Like Move Party, this is a collection of mini-games - but this time there's a unifying theme. The basic idea is that you and your friends are wannabe celebs, clawing your way to fame through several reality shows. TV Superstars takes a more stylised approach to the action, plastering your face onto a cartoon avatar. Before play begins, you have to pose for three snapshots - one normal, one happy, one sad - and these stills are then mapped onto your character, depending on how well you're doing in a given game.

Two games were on display at last week's preview event: "Frockstars" is a gaudy fashion show where players must strut down a catwalk and pose by following the sweeping gestures that appear on screen; it's very reminiscent of the recent Wii hit Let's Dance - although thankfully it seems a lot more responsive. I found that there was more fun to be had with "Let's Get Physical" - an over the top gameshow in the style of Takeshi's Castle, only more Westernised and (slightly) less bonkers. The highlight here is a section where you have to fire yourself out of a cannon and then fly through a paper target while matching a specific stance: the Motion Controller itself is used for changing the angle of your body mid-air, while the trigger button crunches or stretches your legs.

The games here seem a bit more varied and colourful than those in Move Party, and there's a wry sense of humour running through everything - from the camp-as-Christmas presenter, to the slapdash makeup sessions that can leave your character looking like they've been mugged by a Crayola set. Between rounds you'll have to sit through fake adverts starring whoever's currently in the lead (and therefore the most famous), which should lead to some pleasantly embarrassing moments.

Sports Champions


Is Sports Champions the PlayStation's own version of Wii Sports? Comparisons will be inevitable, but for now it's fair to say that this compendium is shaping up fairly well in its own right. Champions' version of Table Tennis may not be quite as charming as its Sports Resort equivalent, but it's certainly very technically proficient. In theory, the fact that you've got 360 degree control of your paddle means that there's plenty of scope for slice shots and so on; in practice I struggled to properly get to grips with these techniques. Then again, I'm rubbish at the real-life sport, so perhaps it's just a great simulation. Other people seemed to fair far better at the show-off moves, and the collision detection (or simulated collision detection) seems spot on.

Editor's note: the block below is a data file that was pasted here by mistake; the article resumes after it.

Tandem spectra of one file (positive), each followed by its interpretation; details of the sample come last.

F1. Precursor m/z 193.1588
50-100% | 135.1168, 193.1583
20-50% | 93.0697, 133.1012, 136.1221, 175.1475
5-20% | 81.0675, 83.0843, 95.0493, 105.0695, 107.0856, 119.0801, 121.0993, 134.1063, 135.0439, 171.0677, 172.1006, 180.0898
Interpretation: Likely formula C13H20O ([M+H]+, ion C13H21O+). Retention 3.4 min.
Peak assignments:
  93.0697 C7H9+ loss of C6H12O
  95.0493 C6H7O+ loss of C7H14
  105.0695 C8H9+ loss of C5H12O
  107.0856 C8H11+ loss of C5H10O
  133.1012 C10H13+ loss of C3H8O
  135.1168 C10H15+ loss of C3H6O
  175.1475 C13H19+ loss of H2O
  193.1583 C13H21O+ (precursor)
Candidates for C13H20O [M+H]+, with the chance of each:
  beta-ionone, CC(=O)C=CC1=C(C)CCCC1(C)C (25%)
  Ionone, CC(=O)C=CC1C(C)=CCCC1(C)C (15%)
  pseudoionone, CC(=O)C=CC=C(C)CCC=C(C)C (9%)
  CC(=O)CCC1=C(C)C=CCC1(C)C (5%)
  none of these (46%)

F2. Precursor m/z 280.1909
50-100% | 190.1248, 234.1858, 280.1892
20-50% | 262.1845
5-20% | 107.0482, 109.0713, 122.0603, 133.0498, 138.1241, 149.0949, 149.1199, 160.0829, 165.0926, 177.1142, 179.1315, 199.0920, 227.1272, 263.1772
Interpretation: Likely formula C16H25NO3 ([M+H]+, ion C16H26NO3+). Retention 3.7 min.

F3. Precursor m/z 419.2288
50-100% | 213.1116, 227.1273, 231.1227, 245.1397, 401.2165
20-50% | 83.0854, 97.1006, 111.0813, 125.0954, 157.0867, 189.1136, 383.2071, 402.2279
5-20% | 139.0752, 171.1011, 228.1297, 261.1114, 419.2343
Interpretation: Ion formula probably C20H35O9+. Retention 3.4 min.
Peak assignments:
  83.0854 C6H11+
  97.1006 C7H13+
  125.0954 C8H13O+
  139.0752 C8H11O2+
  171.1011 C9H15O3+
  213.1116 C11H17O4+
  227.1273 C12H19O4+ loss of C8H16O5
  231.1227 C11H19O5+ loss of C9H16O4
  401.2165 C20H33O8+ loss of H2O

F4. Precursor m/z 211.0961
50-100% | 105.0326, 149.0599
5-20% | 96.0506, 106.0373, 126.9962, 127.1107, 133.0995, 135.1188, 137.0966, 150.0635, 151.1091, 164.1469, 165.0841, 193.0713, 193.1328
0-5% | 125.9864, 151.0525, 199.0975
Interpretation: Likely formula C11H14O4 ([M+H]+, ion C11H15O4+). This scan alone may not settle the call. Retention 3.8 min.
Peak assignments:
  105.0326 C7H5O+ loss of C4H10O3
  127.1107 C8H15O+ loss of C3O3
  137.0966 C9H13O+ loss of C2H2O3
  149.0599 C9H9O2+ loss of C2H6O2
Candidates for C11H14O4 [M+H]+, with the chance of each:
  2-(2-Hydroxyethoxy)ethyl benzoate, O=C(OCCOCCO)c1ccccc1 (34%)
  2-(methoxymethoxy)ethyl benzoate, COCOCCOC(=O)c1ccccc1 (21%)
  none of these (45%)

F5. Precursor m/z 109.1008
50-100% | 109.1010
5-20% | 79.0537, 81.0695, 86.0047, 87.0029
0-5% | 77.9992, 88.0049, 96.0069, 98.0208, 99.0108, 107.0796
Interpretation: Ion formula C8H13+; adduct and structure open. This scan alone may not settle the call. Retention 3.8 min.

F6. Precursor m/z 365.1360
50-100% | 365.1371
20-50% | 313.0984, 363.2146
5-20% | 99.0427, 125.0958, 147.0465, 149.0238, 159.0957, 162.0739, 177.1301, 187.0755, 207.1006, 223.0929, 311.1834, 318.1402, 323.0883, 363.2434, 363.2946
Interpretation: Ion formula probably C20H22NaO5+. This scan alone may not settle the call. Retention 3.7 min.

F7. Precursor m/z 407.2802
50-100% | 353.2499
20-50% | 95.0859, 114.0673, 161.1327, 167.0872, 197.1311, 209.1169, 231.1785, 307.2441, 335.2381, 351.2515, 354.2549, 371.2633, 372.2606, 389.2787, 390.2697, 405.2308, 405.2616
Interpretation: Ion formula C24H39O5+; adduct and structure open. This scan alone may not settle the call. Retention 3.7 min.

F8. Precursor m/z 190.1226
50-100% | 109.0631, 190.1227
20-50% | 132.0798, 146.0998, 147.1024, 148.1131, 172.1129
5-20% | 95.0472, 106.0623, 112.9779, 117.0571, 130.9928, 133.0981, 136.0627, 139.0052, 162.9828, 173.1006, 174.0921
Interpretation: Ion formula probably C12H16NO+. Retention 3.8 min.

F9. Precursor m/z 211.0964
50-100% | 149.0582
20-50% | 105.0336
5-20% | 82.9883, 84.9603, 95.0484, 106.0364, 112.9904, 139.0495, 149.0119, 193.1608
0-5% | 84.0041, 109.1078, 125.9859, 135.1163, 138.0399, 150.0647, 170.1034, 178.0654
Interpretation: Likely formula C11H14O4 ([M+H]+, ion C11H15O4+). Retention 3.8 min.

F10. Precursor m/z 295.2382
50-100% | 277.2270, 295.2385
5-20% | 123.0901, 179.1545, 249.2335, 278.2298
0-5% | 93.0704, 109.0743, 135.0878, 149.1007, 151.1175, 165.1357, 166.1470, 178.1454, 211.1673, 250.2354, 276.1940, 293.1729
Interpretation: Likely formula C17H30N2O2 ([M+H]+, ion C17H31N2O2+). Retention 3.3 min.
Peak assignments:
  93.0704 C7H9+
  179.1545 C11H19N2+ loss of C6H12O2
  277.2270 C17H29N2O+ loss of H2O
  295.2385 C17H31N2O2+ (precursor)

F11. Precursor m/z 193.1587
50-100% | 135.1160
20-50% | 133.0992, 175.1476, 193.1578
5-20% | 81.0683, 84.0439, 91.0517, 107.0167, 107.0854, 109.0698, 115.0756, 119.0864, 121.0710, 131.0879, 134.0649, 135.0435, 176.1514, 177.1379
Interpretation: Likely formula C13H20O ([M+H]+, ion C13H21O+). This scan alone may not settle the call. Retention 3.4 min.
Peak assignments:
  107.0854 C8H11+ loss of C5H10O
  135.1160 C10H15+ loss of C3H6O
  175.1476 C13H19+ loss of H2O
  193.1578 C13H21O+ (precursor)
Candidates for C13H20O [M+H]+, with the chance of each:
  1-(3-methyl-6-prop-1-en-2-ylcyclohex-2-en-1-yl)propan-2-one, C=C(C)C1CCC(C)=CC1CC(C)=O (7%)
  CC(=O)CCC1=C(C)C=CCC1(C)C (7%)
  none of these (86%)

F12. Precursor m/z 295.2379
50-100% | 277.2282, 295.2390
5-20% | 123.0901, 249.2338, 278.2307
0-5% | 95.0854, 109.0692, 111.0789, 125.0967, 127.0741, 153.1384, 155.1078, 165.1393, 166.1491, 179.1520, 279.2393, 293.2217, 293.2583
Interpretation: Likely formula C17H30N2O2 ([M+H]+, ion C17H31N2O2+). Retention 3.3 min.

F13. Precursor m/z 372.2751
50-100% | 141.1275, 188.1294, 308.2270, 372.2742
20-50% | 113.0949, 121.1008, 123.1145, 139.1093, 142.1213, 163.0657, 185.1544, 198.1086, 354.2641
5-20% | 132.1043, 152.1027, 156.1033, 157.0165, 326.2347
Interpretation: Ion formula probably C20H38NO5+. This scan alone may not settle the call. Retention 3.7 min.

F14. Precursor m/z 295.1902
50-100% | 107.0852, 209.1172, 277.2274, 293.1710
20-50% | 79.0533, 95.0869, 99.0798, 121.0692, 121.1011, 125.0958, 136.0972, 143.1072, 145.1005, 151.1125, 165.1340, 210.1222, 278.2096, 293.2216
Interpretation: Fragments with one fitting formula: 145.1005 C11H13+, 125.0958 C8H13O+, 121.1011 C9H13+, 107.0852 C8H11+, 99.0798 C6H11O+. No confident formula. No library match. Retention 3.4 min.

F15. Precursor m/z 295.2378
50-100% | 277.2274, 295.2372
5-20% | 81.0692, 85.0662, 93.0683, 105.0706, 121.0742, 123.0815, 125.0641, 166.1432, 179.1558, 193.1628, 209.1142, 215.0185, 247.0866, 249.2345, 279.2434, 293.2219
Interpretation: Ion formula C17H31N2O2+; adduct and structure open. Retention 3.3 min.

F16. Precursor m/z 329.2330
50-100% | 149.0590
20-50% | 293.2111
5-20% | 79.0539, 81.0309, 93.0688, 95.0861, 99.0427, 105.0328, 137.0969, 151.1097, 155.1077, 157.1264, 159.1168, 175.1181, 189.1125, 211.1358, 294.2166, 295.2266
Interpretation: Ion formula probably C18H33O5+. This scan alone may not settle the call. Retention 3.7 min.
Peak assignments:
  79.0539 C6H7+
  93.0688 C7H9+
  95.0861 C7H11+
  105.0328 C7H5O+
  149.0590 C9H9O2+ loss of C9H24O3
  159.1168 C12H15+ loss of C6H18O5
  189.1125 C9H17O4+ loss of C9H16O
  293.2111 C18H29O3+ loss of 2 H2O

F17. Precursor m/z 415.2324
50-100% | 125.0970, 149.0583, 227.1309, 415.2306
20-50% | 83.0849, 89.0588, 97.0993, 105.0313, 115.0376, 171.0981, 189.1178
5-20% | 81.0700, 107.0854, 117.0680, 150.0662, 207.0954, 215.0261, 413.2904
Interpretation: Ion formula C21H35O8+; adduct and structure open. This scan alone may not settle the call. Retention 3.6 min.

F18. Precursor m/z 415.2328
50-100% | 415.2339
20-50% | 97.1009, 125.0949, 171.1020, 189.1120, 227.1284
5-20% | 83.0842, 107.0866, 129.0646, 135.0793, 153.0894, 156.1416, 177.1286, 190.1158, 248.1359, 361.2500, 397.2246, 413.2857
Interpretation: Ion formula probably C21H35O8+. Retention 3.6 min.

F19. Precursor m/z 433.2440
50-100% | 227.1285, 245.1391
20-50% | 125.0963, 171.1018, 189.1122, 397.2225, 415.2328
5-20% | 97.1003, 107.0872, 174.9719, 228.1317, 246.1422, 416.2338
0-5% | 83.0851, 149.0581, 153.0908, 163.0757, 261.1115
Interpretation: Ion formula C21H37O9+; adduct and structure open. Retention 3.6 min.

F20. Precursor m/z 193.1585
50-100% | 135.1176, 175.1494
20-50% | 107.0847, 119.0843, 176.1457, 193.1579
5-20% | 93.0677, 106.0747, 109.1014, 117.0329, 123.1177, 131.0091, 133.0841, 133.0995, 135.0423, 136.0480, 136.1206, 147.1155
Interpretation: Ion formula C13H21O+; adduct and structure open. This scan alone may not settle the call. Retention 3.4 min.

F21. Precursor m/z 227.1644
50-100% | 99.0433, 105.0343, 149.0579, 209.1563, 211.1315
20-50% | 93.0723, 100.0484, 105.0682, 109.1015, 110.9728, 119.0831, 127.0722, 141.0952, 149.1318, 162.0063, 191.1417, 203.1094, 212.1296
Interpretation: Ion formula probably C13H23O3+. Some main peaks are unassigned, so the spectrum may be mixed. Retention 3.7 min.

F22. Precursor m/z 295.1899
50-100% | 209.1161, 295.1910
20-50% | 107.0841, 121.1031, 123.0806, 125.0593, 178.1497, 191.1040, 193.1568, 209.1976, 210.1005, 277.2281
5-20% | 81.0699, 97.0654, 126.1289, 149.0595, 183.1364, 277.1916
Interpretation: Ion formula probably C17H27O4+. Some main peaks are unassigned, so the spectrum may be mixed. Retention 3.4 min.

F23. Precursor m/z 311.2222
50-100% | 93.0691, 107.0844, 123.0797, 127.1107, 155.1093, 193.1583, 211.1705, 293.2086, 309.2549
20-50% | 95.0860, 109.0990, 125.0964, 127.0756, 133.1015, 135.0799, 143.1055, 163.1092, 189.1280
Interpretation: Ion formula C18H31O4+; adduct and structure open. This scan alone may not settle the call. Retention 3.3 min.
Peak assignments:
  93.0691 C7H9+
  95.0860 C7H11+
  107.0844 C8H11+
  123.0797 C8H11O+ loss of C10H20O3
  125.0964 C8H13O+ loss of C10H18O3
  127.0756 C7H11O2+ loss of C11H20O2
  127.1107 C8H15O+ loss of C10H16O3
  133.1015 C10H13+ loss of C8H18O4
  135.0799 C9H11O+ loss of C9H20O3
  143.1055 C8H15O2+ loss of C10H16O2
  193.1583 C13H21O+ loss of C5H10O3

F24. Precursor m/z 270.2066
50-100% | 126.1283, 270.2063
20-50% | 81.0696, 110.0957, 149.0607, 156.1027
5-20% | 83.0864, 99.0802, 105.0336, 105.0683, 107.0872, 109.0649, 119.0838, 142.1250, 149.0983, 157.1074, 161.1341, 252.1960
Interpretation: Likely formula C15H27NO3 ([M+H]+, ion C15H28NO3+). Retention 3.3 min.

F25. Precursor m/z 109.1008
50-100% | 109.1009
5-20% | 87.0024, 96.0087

Gladiator Duel, meanwhile, seems like a major step up from Sports Resorts' fun-but-limited fencing games. It's more or less a slower-paced one-on-one fighting game, with a perspective that sits just above and behind a transparent outline of your brawler. You use two Motion Controllers to play: the controller in your left hand acts as a shield, while the one in your right becomes your primary weapon - in the demo, I was using a large hammer. Both tools seemed to match my hand movements very closely, allowing me to block incoming attacks before following up with large, angled swipes. The damage you do is directly linked to the speed at which you swing, and there's a surprisingly large amount of tactical depth on offer too: you flank your opponent by hopping sideways, parry their blows with your weapon, and use leaping attacks while your foe is stunned. There's also a special move that can only be used once you've filled a gauge at the bottom of the screen. It's hardly SoulCalibur in terms of its technical complexity, but it seems like a pretty satisfying experience nonetheless.

The Shoot


The Shoot is an on-rails shooter (surprise surprise) themed around the production of several B-movies. The stage on display last week featured robots attacking a subway station, but other levels will find you battling through a Western and other Hollywood staples. Aside from the fact that your enemies are drawn to look like cheap wooden cut-outs, there's really not an awful lot of fresh thinking going on here. Given that decent on-rails efforts like Dead Space Extraction are struggling to find an audience, it's hard to think of why anyone would get too excited about an outing as basic as this. That might sound a bit harsh, but compared to the other games on display last week, The Shoot really didn't seem to do much with Move's capabilities. It feels very much like a carnival game, only with gesture-triggered special moves - including one that forces you to spin around in a circle. That says it all, really.



Finally, we have our old friend the EyePet. We were quite impressed with the original version of Sony's virtual furry-Mogwai-thing, and to a large extent this appears to be exactly the same game, only with the Motion Controller replacing last year's magic card. There will be a couple of new toys, apparently - but these weren't on display at the preview event. The addition of 360 degree sensitivity means that it's now possible to wash and groom your pet at any angle, and you can also use the Motion Controller to draw the cars and planes that spring to life. You can also still use the old method, which involves holding your real-life drawings up to the camera; given how much fun we had with this, we approve of this decision. Aside from these changes, it seems to be business as usual for Mr Pet. If you or your children already have the old version then there won't be much incentive to upgrade, but unless something goes badly wrong (digital rabies, perhaps?), this should be a decent kid-friendly release.